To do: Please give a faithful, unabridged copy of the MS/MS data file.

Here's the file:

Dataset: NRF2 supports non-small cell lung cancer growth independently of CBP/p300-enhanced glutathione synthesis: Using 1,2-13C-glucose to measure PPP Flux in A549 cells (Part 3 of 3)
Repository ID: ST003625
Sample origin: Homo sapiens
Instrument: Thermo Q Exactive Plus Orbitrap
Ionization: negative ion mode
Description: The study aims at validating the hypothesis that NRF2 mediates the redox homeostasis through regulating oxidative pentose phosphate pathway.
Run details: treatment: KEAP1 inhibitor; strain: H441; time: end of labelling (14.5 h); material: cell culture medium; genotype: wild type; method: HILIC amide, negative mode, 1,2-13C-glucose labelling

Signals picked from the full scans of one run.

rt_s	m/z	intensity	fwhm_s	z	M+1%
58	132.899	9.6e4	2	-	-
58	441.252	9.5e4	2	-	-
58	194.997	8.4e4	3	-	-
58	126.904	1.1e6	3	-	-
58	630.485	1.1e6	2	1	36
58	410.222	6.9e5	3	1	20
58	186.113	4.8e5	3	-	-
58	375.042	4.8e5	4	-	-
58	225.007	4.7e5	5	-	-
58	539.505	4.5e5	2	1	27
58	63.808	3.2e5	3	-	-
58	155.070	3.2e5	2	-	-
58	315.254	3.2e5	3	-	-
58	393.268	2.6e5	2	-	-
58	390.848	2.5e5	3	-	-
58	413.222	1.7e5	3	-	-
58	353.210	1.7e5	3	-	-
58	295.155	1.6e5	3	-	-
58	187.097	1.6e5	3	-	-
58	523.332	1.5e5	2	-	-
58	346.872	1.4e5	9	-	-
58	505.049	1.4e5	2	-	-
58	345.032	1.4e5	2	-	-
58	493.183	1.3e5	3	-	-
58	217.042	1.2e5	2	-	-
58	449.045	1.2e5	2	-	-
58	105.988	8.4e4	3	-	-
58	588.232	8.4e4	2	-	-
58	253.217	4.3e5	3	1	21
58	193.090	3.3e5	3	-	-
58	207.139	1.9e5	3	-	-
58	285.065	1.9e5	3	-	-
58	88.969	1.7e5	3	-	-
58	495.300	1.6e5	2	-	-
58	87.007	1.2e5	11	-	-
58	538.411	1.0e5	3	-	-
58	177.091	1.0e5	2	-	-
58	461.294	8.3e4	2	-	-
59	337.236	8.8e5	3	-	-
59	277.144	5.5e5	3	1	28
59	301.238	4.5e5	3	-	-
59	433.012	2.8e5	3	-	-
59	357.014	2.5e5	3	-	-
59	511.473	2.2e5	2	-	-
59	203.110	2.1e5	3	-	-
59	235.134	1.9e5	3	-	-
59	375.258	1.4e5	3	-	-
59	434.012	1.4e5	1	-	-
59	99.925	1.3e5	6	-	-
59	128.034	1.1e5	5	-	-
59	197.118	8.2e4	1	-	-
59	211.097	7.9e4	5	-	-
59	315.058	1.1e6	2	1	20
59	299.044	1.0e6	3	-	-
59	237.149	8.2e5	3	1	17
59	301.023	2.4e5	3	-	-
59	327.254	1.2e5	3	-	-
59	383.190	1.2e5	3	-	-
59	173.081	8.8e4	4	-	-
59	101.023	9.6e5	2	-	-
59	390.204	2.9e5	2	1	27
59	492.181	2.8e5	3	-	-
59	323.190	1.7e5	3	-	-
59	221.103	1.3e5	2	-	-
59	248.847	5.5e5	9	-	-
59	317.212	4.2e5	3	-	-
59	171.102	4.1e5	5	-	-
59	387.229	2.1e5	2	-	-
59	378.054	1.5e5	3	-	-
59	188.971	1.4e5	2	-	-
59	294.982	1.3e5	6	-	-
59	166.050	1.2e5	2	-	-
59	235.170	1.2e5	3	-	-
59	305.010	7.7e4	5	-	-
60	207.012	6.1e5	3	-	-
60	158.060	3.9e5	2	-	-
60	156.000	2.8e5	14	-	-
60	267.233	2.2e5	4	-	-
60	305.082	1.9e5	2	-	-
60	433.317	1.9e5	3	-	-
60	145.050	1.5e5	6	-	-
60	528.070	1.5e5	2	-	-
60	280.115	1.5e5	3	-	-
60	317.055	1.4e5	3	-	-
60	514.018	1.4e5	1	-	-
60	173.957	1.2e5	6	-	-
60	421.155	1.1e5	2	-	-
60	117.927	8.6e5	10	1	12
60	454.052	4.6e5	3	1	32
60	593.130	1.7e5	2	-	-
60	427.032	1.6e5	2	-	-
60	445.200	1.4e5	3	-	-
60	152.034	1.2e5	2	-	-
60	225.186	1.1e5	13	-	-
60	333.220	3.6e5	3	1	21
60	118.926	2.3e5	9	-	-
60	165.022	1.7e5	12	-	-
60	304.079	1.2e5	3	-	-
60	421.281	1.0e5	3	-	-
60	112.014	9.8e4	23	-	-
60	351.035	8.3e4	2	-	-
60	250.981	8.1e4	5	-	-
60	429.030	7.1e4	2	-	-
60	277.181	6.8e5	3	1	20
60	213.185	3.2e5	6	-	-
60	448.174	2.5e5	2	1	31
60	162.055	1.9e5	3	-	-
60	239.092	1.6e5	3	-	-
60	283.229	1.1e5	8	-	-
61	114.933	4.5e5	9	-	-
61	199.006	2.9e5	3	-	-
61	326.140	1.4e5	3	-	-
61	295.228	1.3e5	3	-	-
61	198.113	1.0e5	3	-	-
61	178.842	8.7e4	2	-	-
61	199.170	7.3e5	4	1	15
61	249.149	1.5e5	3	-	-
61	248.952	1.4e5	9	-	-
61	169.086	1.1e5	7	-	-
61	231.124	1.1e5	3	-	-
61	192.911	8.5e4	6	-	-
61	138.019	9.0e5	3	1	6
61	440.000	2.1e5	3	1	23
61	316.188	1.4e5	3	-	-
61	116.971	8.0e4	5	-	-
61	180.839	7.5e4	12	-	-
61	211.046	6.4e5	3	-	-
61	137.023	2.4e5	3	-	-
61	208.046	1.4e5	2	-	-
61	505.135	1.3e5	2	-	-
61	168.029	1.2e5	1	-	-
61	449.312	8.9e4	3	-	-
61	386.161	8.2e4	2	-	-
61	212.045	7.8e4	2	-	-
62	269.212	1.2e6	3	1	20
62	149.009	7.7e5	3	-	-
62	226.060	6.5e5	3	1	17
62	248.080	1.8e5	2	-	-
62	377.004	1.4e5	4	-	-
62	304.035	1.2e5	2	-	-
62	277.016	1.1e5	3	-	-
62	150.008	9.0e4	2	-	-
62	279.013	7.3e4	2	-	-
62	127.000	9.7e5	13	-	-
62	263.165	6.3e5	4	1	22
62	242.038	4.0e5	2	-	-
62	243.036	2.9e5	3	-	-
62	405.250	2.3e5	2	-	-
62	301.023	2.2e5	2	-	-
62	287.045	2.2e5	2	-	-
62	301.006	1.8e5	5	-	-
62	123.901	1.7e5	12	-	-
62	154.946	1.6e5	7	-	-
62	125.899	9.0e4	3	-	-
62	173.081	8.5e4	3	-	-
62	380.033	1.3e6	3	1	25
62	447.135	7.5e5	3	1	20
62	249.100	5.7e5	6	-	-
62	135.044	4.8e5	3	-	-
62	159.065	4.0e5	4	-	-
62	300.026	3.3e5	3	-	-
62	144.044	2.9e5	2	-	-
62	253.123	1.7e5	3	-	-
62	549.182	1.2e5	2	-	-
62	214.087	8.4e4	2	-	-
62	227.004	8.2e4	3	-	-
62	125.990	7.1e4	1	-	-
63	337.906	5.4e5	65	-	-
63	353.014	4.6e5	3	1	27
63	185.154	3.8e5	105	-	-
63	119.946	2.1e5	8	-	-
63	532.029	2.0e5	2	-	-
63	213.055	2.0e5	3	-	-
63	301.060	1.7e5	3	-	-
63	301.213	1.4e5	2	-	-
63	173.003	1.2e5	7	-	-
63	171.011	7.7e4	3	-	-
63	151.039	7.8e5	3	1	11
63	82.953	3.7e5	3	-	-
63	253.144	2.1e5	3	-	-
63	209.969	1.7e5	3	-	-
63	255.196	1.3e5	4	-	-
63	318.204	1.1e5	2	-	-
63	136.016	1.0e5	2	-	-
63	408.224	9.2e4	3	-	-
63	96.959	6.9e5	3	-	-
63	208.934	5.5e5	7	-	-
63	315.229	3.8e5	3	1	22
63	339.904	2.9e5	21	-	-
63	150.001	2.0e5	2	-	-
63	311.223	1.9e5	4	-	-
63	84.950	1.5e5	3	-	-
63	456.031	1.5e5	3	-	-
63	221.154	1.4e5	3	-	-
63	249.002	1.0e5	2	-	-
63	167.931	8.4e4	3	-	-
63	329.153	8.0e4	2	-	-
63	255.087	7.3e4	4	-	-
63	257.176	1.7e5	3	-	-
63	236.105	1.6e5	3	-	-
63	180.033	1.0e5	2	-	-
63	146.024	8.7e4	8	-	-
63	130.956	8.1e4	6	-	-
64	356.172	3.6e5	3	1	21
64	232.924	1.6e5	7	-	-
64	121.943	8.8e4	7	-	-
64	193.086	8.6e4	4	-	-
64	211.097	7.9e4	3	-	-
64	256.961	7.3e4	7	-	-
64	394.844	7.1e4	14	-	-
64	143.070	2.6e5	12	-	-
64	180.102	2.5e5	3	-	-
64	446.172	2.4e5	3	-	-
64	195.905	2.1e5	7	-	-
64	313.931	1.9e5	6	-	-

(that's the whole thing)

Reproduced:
Dataset: NRF2 supports non-small cell lung cancer growth independently of CBP/p300-enhanced glutathione synthesis: Using 1,2-13C-glucose to measure PPP Flux in A549 cells (Part 3 of 3)
Repository ID: ST003625
Sample origin: Homo sapiens
Instrument: Thermo Q Exactive Plus Orbitrap
Ionization: negative ion mode
Description: The study aims at validating the hypothesis that NRF2 mediates the redox homeostasis through regulating oxidative pentose phosphate pathway.
Run details: treatment: KEAP1 inhibitor; strain: H441; time: end of labelling (14.5 h); material: cell culture medium; genotype: wild type; method: HILIC amide, negative mode, 1,2-13C-glucose labelling

Signals picked from the full scans of one run.

rt_s	m/z	intensity	fwhm_s	z	M+1%
58	132.899	9.6e4	2	-	-
58	441.252	9.5e4	2	-	-
58	194.997	8.4e4	3	-	-
58	126.904	1.1e6	3	-	-
58	630.485	1.1e6	2	1	36
58	410.222	6.9e5	3	1	20
58	186.113	4.8e5	3	-	-
58	375.042	4.8e5	4	-	-
58	225.007	4.7e5	5	-	-
58	539.505	4.5e5	2	1	27
58	63.808	3.2e5	3	-	-
58	155.070	3.2e5	2	-	-
58	315.254	3.2e5	3	-	-
58	393.268	2.6e5	2	-	-
58	390.848	2.5e5	3	-	-
58	413.222	1.7e5	3	-	-
58	353.210	1.7e5	3	-	-
58	295.155	1.6e5	3	-	-
58	187.097	1.6e5	3	-	-
58	523.332	1.5e5	2	-	-
58	346.872	1.4e5	9	-	-
58	505.049	1.4e5	2	-	-
58	345.032	1.4e5	2	-	-
58	493.183	1.3e5	3	-	-
58	217.042	1.2e5	2	-	-
58	449.045	1.2e5	2	-	-
58	105.988	8.4e4	3	-	-
58	588.232	8.4e4	2	-	-
58	253.217	4.3e5	3	1	21
58	193.090	3.3e5	3	-	-
58	207.139	1.9e5	3	-	-
58	285.065	1.9e5	3	-	-
58	88.969	1.7e5	3	-	-
58	495.300	1.6e5	2	-	-
58	87.007	1.2e5	11	-	-
58	538.411	1.0e5	3	-	-
58	177.091	1.0e5	2	-	-
58	461.294	8.3e4	2	-	-
59	337.236	8.8e5	3	-	-
59	277.144	5.5e5	3	1	28
59	301.238	4.5e5	3	-	-
59	433.012	2.8e5	3	-	-
59	357.014	2.5e5	3	-	-
59	511.473	2.2e5	2	-	-
59	203.110	2.1e5	3	-	-
59	235.134	1.9e5	3	-	-
59	375.258	1.4e5	3	-	-
59	434.012	1.4e5	1	-	-
59	99.925	1.3e5	6	-	-
59	128.034	1.1e5	5	-	-
59	197.118	8.2e4	1	-	-
59	211.097	7.9e4	5	-	-
59	315.058	1.1e6	2	1	20
59	299.044	1.0e6	3	-	-
59	237.149	8.2e5	3	1	17
59	301.023	2.4e5	3	-	-
59	327.254	1.2e5	3	-	-
59	383.190	1.2e5	3	-	-
59	173.081	8.8e4	4	-	-
59	101.023	9.6e5	2	-	-
59	390.204	2.9e5	2	1	27
59	492.181	2.8e5	3	-	-
59	323.190	1.7e5	3	-	-
59	221.103	1.3e5	2	-	-
59	248.847	5.5e5	9	-	-
59	317.212	4.2e5	3	-	-
59	171.102	4.1e5	5	-	-
59	387.229	2.1e5	2	-	-
59	378.054	1.5e5	3	-	-
59	188.971	1.4e5	2	-	-
59	294.982	1.3e5	6	-	-
59	166.050	1.2e5	2	-	-
59	235.170	1.2e5	3	-	-
59	305.010	7.7e4	5	-	-
60	207.012	6.1e5	3	-	-
60	158.060	3.9e5	2	-	-
60	156.000	2.8e5	14	-	-
60	267.233	2.2e5	4	-	-
60	305.082	1.9e5	2	-	-
60	433.317	1.9e5	3	-	-
60	145.050	1.5e5	6	-	-
60	528.070	1.5e5	2	-	-
60	280.115	1.5e5	3	-	-
60	317.055	1.4e5	3	-	-
60	514.018	1.4e5	1	-	-
60	173.957	1.2e5	6	-	-
60	421.155	1.1e5	2	-	-
60	117.927	8.6e5	10	1	12
60	454.052	4.6e5	3	1	32
60	593.130	1.7e5	2	-	-
60	427.032	1.6e5	2	-	-
60	445.200	1.4e5	3	-	-
60	152.034	1.2e5	2	-	-
60	225.186	1.1e5	13	-	-
60	333.220	3.6e5	3	1	21
60	118.926	2.3e5	9	-	-
60	165.022	1.7e5	12	-	-
60	304.079	1.2e5	3	-	-
60	421.281	1.0e5	3	-	-
60	112.014	9.8e4	23	-	-
60	351.035	8.3e4	2	-	-
60	250.981	8.1e4	5	-	-
60	429.030	7.1e4	2	-	-
60	277.181	6.8e5	3	1	20
60	213.185	3.2e5	6	-	-
60	448.174	2.5e5	2	1	31
60	162.055	1.9e5	3	-	-
60	239.092	1.6e5	3	-	-
60	283.229	1.1e5	8	-	-
61	114.933	4.5e5	9	-	-
61	199.006	2.9e5	3	-	-
61	326.140	1.4e5	3	-	-
61	295.228	1.3e5	3	-	-
61	198.113	1.0e5	3	-	-
61	178.842	8.7e4	2	-	-
61	199.170	7.3e5	4	1	15
61	249.149	1.5e5	3	-	-
61	248.952	1.4e5	9	-	-
61	169.086	1.1e5	7	-	-
61	231.124	1.1e5	3	-	-
61	192.911	8.5e4	6	-	-
61	138.019	9.0e5	3	1	6
61	440.000	2.1e5	3	1	23
61	316.188	1.4e5	3	-	-
61	116.971	8.0e4	5	-	-
61	180.839	7.5e4	12	-	-
61	211.046	6.4e5	3	-	-
61	137.023	2.4e5	3	-	-
61	208.046	1.4e5	2	-	-
61	505.135	1.3e5	2	-	-
61	168.029	1.2e5	1	-	-
61	449.312	8.9e4	3	-	-
61	386.161	8.2e4	2	-	-
61	212.045	7.8e4	2	-	-
62	269.212	1.2e6	3	1	20
62	149.009	7.7e5	3	-	-
62	226.060	6.5e5	3	1	17
62	248.080	1.8e5	2	-	-
62	377.004	1.4e5	4	-	-
62	304.035	1.2e5	2	-	-
62	277.016	1.1e5	3	-	-
62	150.008	9.0e4	2	-	-
62	279.013	7.3e4	2	-	-
62	127.000	9.7e5	13	-	-
62	263.165	6.3e5	4	1	22
62	242.038	4.0e5	2	-	-
62	243.036	2.9e5	3	-	-
62	405.250	2.3e5	2	-	-
62	301.023	2.2e5	2	-	-
62	287.045	2.2e5	2	-	-
62	301.006	1.8e5	5	-	-
62	123.901	1.7e5	12	-	-
62	154.946	1.6e5	7	-	-
62	125.899	9.0e4	3	-	-
62	173.081	8.5e4	3	-	-
62	380.033	1.3e6	3	1	25
62	447.135	7.5e5	3	1	20
62	249.100	5.7e5	6	-	-
62	135.044	4.8e5	3	-	-
62	159.065	4.0e5	4	-	-
62	300.026	3.3e5	3	-	-
62	144.044	2.9e5	2	-	-
62	253.123	1.7e5	3	-	-
62	549.182	1.2e5	2	-	-
62	214.087	8.4e4	2	-	-
62	227.004	8.2e4	3	-	-
62	125.990	7.1e4	1	-	-
63	337.906	5.4e5	65	-	-
63	353.014	4.6e5	3	1	27
63	185.154	3.8e5	105	-	-
63	119.946	2.1e5	8	-	-
63	532.029	2.0e5	2	-	-
63	213.055	2.0e5	3	-	-
63	301.060	1.7e5	3	-	-
63	301.213	1.4e5	2	-	-
63	173.003	1.2e5	7	-	-
63	171.011	7.7e4	3	-	-
63	151.039	7.8e5	3	1	11
63	82.953	3.7e5	3	-	-
63	253.144	2.1e5	3	-	-
63	209.969	1.7e5	3	-	-
63	255.196	1.3e5	4	-	-
63	318.204	1.1e5	2	-	-
63	136.016	1.0e5	2	-	-
63	408.224	9.2e4	3	-	-
63	96.959	6.9e5	3	-	-
63	208.934	5.5e5	7	-	-
63	315.229	3.8e5	3	1	22
63	339.904	2.9e5	21	-	-
63	150.001	2.0e5	2	-	-
63	311.223	1.9e5	4	-	-
63	84.950	1.5e5	3	-	-
63	456.031	1.5e5	3	-	-
63	221.154	1.4e5	3	-	-
63	249.002	1.0e5	2	-	-
63	167.931	8.4e4	3	-	-
63	329.153	8.0e4	2	-	-
63	255.087	7.3e4	4	-	-
63	257.176	1.7e5	3	-	-
63	236.105	1.6e5	3	-	-
63	180.033	1.0e5	2	-	-
63	146.024	8.7e4	8	-	-
63	130.956	8.1e4	6	-	-
64	356.172	3.6e5	3	1	21
64	232.924	1.6e5	7	-	-
64	121.943	8.8e4	7	-	-
64	193.086	8.6e4	4	-	-
64	211.097	7.9e4	3	-	-
64	256.961	7.3e4	7	-	-
64	394.844	7.1e4	14	-	-
64	143.070	2.6e5	12	-	-
64	180.102	2.5e5	3	-	-
64	446.172	2.4e5	3	-	-
64	195.905	2.1e5	7	-	-
64	313.931	1.9e5	6	-	-